An interesting feature of TEDActive is the TEDActive Projects, a central element of the event focusing on having attendees dream, plan, and execute six projects to solve challenging problems and spark initiatives discovered at TED. Assisting in this endeavor are on-site topic experts and facilitators that move discussion and consolidate goals. Arthur signed up as one of these experts. His topic - name badges.
A seemingly trivial part to any event or conference, a properly designed and personalized name badge can inspire networking and create conversation between strangers at an event, which is at the core of many conferences and events. Arthur outlines three rules to building a badge that will greatly increase the quality and reputation of an event.
Arthur Zards of TEDxNaperville shows images of amazing TEDx event badges from around the world, and emphasized their importance in fostering interaction between attendees. - Click on the image to read the full story.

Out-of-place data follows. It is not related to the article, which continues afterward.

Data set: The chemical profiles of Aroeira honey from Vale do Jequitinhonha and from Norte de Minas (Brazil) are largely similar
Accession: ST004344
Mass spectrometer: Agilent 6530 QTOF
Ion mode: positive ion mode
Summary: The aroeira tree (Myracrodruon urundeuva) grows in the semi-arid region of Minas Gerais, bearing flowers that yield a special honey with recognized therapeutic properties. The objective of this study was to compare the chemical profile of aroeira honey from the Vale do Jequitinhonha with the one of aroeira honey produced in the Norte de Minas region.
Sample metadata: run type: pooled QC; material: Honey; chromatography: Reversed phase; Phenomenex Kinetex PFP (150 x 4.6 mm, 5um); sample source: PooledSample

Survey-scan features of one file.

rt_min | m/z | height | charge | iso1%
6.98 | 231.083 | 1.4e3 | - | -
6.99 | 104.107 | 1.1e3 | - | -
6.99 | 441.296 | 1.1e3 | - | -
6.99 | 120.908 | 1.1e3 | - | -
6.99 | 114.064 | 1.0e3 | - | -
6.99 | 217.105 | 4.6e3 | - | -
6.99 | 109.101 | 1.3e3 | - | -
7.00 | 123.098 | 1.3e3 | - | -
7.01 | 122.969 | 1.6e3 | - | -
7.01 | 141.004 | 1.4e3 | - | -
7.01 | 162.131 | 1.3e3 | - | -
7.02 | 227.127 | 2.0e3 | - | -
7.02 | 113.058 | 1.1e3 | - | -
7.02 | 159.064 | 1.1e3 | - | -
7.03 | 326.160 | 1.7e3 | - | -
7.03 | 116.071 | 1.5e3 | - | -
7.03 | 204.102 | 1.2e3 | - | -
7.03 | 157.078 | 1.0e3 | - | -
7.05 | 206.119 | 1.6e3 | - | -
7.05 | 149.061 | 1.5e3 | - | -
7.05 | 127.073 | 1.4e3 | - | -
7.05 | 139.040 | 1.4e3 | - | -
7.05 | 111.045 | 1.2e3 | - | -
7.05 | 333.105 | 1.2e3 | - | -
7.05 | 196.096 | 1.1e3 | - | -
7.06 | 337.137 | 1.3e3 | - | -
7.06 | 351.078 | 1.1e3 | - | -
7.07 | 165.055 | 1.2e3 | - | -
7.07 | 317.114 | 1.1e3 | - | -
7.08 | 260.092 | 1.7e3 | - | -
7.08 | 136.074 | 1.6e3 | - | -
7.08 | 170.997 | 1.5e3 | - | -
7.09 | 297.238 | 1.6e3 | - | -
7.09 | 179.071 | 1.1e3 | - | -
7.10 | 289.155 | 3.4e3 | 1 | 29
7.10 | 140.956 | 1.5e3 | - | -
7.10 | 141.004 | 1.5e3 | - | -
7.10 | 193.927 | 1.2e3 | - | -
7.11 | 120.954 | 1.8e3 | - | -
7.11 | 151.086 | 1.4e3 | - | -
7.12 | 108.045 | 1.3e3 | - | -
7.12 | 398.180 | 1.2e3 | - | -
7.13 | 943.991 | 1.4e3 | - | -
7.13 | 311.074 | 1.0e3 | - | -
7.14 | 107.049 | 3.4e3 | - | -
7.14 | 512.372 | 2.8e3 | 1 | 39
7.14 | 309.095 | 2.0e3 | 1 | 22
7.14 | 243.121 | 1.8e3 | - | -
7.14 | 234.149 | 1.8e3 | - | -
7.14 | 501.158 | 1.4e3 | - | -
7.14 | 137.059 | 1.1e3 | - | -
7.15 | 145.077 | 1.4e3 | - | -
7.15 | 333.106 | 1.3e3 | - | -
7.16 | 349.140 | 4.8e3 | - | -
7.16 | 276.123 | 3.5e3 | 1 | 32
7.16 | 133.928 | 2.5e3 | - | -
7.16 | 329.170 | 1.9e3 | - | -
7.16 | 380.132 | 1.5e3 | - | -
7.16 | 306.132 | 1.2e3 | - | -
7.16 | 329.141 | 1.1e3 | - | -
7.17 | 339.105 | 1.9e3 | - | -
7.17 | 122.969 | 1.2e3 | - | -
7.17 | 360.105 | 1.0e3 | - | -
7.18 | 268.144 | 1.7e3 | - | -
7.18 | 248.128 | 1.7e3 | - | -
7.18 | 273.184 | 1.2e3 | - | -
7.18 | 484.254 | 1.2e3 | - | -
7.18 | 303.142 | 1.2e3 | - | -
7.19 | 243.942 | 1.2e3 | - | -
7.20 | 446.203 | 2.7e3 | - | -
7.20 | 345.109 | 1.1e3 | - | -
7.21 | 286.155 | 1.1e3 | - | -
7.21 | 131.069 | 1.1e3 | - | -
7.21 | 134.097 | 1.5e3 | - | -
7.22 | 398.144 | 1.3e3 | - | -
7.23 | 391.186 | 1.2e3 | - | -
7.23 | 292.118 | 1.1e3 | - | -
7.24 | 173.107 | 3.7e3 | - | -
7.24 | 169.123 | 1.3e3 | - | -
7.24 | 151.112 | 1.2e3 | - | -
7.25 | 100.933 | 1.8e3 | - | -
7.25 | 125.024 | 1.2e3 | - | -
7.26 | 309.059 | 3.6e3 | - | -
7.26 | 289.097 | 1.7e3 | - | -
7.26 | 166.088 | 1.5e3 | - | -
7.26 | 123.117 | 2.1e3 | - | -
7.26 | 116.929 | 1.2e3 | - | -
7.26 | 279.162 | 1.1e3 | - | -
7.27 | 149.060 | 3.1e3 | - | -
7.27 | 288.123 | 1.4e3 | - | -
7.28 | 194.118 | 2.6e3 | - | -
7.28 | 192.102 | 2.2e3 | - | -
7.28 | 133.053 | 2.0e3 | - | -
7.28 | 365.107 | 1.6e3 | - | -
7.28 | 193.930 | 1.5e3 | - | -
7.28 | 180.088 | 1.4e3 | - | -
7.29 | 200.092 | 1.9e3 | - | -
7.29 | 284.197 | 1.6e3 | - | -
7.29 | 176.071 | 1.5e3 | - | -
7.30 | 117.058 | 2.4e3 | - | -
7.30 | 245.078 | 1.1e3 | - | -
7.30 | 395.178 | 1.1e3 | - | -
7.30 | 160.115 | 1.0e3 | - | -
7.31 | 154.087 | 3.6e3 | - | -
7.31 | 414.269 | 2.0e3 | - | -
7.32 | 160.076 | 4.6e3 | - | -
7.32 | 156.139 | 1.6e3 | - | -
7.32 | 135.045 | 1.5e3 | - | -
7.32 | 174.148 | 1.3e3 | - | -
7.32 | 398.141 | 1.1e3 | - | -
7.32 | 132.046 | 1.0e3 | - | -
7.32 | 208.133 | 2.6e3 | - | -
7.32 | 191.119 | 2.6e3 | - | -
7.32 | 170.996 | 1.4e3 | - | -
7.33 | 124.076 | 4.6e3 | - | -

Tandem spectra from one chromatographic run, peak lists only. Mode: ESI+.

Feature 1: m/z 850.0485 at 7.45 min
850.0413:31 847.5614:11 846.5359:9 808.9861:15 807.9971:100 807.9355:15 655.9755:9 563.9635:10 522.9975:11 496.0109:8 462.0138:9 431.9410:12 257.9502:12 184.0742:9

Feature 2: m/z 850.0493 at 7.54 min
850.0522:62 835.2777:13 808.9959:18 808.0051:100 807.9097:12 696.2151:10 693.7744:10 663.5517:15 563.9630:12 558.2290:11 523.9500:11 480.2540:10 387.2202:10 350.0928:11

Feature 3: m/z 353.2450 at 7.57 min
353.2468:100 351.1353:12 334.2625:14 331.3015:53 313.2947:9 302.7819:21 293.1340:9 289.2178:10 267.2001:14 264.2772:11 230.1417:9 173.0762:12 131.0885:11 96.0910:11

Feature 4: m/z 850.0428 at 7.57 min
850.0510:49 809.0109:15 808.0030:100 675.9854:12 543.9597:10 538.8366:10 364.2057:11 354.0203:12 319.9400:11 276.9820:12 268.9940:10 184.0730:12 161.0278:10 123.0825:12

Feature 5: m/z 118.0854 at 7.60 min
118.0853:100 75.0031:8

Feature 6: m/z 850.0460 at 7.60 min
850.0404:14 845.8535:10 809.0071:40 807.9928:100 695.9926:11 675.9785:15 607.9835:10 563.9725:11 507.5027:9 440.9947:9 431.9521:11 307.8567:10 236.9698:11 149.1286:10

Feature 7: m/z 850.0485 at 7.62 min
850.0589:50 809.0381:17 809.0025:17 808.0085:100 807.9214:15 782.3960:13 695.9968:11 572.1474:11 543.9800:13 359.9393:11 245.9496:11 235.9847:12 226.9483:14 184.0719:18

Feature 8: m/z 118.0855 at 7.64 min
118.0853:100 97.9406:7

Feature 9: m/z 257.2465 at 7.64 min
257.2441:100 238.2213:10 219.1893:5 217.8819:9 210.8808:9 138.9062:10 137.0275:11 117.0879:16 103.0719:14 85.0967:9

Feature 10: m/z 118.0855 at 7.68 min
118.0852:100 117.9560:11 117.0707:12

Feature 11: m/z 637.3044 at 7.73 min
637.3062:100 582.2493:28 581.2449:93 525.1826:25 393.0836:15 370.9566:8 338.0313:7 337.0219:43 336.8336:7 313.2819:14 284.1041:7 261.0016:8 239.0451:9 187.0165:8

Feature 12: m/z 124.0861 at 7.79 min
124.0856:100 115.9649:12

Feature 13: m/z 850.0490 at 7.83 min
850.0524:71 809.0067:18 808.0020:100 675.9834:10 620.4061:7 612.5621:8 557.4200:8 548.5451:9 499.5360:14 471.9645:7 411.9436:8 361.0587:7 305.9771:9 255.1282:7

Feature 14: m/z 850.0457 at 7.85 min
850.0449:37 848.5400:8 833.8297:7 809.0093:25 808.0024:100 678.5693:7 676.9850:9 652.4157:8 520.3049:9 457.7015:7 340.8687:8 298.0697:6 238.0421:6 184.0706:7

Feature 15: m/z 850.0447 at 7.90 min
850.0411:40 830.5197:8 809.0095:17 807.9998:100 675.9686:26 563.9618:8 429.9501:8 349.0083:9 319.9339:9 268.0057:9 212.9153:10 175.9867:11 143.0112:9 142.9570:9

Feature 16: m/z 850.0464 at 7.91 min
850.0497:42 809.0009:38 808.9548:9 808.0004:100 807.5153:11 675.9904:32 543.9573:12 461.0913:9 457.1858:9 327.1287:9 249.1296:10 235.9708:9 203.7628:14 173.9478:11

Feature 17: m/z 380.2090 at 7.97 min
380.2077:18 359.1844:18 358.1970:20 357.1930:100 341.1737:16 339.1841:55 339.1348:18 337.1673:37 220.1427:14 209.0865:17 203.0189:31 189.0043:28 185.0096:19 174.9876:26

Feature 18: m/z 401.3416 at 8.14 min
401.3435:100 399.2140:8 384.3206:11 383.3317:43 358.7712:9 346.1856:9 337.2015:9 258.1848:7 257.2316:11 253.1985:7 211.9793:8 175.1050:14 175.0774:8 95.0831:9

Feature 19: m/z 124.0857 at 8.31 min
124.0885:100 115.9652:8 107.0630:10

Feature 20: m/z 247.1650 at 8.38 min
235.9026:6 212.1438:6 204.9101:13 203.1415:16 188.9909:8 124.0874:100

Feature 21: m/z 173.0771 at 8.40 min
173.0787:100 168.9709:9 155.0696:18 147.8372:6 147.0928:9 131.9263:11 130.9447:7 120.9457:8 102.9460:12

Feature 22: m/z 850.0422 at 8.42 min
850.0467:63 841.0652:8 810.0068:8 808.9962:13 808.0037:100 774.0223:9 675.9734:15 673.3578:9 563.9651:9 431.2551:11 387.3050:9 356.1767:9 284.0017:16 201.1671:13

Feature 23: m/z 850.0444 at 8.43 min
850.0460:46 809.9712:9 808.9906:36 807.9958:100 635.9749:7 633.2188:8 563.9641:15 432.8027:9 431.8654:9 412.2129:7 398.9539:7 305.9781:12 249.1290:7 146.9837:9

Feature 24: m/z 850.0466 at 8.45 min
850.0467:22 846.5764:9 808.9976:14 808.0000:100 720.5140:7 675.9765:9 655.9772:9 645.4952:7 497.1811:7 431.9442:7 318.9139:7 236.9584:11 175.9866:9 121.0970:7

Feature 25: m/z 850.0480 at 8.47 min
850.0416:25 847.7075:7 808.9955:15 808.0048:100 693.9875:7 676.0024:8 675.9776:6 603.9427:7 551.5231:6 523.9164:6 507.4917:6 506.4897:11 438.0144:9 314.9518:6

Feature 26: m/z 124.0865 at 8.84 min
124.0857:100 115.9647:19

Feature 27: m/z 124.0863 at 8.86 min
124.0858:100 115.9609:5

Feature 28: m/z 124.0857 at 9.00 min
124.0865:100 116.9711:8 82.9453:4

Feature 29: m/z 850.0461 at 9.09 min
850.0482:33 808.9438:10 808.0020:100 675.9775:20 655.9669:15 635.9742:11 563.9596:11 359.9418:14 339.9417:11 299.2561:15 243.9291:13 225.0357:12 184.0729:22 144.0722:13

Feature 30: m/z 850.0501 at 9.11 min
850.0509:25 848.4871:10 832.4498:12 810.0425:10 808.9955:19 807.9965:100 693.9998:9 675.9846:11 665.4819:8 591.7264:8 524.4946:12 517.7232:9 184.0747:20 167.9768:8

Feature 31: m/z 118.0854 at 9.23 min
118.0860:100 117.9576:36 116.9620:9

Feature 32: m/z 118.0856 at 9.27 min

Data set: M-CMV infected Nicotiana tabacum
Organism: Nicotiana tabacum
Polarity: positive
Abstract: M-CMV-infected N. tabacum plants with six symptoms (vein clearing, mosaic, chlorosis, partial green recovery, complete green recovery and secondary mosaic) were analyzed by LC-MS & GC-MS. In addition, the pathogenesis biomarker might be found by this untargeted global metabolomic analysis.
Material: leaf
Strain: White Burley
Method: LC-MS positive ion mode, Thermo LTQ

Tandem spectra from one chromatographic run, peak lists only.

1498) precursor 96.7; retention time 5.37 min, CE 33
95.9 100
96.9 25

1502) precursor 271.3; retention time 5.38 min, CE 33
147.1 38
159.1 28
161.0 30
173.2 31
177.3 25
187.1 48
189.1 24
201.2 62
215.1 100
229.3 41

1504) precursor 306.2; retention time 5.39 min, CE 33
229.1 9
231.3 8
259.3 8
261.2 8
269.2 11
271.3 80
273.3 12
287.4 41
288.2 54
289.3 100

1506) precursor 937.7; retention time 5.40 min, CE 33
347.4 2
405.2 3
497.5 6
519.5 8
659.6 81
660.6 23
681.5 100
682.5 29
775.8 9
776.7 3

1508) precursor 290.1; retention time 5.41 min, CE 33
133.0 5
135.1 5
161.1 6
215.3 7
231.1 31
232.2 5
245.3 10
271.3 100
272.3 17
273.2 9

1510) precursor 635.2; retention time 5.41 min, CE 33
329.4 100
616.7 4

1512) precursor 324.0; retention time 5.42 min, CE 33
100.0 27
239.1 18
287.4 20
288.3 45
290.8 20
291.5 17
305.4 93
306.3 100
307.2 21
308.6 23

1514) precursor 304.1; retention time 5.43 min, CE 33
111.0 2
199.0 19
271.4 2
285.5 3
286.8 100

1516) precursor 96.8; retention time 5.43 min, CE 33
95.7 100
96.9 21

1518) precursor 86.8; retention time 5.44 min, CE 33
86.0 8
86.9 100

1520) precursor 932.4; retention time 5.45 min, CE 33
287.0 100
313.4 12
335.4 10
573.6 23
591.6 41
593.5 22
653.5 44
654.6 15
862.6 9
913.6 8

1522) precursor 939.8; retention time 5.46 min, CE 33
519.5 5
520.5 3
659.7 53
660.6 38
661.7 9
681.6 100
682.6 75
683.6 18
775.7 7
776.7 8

Having attendees answer interesting questions about themselves and placing that information on the badge immediately levels the playing field for starting conversation. It serves as an ice breaker by giving attendees a first topic of conversation. Having the badge formatted for interaction facilitates conversation between individuals at a conference and makes it more enjoyable for the attendee.
Robin William's badge at TED 2009 literally tells an attendee what to talk about upon greeting the actor/comedian. It also includes a fun picture of the person it's hanging around. Image from Pichaus.com